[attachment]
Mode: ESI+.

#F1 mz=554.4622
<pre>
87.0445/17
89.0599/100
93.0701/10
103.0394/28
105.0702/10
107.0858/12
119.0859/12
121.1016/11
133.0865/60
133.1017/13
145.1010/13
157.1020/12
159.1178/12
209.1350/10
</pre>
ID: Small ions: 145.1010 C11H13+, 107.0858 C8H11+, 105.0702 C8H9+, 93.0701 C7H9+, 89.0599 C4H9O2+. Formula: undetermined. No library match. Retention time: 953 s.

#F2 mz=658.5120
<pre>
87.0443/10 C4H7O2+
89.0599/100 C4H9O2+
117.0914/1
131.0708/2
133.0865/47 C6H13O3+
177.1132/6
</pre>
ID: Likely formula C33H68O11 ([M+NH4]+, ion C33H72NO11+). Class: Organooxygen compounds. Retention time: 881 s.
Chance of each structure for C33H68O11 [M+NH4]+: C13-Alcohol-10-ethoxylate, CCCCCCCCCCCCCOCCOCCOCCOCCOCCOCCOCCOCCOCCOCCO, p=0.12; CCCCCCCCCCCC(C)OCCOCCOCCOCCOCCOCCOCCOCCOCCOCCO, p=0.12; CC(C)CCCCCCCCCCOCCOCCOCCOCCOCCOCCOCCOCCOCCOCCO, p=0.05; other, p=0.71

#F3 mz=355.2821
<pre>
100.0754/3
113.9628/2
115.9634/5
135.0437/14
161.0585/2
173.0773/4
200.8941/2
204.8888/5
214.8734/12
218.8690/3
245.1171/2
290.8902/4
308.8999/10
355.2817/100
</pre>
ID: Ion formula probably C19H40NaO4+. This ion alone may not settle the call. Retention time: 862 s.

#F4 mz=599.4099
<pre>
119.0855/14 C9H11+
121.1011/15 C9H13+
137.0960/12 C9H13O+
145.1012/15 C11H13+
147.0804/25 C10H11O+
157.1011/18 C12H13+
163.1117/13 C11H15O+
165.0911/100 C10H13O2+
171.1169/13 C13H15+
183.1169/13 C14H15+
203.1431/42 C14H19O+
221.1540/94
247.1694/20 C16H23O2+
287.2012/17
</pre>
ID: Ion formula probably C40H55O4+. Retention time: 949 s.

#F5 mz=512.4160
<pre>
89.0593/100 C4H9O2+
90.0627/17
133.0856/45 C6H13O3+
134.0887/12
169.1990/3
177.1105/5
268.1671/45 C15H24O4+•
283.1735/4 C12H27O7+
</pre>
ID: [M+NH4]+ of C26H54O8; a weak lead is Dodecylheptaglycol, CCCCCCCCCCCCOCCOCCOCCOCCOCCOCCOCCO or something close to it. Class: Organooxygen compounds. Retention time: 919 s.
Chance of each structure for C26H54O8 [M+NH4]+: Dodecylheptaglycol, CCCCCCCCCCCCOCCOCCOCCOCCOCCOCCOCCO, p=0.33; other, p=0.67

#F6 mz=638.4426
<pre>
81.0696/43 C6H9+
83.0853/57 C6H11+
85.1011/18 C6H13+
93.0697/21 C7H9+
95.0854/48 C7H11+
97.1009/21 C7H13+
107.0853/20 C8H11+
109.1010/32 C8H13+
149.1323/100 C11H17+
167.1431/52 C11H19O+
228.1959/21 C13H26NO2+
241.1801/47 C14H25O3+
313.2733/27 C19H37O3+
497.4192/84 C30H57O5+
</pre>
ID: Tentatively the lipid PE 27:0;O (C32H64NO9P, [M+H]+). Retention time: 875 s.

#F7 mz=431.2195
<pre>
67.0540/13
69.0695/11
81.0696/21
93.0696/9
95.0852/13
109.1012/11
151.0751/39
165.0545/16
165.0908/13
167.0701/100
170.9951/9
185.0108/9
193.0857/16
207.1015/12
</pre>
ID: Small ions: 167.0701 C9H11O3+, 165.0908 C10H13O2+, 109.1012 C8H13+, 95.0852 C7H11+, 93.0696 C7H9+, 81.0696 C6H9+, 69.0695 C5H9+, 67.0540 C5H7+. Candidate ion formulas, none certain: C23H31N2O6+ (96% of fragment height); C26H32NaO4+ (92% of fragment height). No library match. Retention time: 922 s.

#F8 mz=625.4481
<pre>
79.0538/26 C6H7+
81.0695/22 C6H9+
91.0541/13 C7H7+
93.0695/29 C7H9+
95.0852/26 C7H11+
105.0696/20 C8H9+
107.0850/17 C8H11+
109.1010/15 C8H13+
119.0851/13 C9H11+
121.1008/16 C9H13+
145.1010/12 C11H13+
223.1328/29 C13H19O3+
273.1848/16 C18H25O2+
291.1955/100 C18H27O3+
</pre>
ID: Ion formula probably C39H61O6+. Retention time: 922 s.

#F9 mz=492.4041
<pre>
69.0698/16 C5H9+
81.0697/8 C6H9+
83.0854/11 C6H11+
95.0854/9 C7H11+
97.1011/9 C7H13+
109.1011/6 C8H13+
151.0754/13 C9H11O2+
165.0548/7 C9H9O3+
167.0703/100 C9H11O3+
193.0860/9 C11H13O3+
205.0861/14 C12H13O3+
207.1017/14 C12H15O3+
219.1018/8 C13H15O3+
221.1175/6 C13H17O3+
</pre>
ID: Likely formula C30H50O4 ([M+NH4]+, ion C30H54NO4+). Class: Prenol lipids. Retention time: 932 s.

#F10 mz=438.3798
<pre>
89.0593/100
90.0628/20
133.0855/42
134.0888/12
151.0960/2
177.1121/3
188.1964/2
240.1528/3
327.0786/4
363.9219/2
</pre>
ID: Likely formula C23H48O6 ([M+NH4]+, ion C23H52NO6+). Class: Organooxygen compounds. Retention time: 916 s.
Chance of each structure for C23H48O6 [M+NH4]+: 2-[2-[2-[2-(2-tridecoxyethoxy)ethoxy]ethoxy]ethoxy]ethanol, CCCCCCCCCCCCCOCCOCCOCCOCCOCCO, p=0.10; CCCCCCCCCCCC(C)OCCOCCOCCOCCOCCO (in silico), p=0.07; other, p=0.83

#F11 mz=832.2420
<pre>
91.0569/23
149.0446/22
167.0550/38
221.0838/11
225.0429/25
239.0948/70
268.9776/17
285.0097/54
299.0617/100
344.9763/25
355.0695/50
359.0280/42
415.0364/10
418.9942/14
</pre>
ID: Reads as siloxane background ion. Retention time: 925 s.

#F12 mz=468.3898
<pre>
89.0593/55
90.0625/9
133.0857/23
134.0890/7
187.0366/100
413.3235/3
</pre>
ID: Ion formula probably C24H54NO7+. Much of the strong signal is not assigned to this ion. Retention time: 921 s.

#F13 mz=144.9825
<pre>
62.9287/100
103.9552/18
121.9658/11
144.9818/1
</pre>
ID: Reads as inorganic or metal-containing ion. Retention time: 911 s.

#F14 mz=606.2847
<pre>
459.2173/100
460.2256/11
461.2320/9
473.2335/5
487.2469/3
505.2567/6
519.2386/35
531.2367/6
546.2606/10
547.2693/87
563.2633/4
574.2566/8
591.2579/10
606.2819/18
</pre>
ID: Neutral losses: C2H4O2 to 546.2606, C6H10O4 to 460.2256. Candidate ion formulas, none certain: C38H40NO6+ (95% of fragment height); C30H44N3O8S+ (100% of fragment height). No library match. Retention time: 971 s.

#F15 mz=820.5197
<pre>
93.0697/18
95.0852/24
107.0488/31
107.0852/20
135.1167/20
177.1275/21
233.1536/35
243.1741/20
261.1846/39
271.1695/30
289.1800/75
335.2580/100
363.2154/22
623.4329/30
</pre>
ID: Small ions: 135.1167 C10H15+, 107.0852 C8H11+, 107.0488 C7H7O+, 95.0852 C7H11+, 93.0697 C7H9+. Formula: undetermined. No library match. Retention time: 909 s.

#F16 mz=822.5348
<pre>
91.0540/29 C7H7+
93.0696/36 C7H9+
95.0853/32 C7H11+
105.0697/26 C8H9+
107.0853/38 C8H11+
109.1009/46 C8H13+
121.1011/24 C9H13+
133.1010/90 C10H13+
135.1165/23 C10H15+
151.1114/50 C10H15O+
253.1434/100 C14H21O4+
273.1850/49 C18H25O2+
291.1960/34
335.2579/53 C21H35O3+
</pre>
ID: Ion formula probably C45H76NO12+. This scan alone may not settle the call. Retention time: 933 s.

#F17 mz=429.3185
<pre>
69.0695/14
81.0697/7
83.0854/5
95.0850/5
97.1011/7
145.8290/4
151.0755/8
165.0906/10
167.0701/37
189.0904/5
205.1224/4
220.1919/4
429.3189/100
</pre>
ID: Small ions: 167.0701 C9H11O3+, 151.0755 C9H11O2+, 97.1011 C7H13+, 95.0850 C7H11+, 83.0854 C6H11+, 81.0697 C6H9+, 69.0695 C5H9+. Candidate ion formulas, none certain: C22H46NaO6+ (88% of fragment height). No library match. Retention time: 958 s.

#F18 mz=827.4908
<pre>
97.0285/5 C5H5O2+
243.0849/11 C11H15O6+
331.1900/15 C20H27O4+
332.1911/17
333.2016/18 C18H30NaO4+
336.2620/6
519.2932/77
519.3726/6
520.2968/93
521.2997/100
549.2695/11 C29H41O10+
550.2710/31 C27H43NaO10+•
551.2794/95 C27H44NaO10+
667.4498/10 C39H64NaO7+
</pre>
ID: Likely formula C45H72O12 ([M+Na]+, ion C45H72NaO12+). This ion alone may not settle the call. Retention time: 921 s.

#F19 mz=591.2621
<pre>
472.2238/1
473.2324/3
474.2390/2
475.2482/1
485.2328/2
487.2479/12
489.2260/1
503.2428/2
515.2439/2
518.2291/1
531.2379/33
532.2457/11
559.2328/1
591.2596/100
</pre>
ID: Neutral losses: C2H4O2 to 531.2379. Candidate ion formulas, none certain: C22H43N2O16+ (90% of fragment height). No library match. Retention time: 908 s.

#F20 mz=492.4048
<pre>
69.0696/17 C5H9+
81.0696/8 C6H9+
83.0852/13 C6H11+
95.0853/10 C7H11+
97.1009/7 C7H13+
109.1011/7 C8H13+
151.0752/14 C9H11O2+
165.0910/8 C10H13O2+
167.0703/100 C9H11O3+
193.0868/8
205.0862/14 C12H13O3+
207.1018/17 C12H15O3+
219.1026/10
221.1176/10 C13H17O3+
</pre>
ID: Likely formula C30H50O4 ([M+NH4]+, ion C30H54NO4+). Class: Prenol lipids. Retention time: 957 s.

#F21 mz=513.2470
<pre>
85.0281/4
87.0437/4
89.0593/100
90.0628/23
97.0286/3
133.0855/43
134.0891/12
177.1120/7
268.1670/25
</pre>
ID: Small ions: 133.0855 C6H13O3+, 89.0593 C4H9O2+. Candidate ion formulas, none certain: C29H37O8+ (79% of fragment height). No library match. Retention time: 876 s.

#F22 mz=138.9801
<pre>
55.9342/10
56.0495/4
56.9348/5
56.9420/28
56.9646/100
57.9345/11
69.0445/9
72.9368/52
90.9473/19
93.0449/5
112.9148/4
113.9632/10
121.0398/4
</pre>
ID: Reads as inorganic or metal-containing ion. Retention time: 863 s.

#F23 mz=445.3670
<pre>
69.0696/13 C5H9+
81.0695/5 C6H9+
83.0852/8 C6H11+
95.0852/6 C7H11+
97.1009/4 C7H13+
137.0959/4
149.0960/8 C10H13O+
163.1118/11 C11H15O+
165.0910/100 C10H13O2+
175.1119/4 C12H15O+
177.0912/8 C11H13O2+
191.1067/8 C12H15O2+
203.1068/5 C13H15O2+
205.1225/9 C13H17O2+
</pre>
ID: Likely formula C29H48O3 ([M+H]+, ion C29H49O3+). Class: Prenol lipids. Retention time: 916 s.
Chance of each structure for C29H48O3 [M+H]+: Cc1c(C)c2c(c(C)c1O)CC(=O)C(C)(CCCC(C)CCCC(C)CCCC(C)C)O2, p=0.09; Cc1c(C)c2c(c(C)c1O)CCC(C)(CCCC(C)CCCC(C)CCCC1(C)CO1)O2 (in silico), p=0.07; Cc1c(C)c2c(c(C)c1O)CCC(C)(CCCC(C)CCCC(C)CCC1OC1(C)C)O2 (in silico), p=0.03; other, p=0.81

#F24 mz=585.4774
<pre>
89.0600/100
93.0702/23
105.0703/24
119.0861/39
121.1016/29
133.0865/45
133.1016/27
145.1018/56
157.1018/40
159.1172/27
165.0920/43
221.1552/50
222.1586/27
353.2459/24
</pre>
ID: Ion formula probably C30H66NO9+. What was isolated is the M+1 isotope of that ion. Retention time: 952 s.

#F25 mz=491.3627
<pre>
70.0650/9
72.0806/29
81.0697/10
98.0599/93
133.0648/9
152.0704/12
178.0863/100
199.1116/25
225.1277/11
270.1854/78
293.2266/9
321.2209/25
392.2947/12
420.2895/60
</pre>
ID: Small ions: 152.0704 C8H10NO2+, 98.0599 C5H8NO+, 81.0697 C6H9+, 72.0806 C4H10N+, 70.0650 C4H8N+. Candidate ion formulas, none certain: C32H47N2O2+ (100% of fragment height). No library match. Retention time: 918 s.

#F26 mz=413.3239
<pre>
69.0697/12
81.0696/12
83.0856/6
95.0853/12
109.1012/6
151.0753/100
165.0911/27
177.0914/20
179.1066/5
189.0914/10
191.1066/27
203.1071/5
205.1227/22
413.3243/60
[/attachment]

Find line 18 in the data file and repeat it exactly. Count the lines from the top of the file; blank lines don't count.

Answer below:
</pre>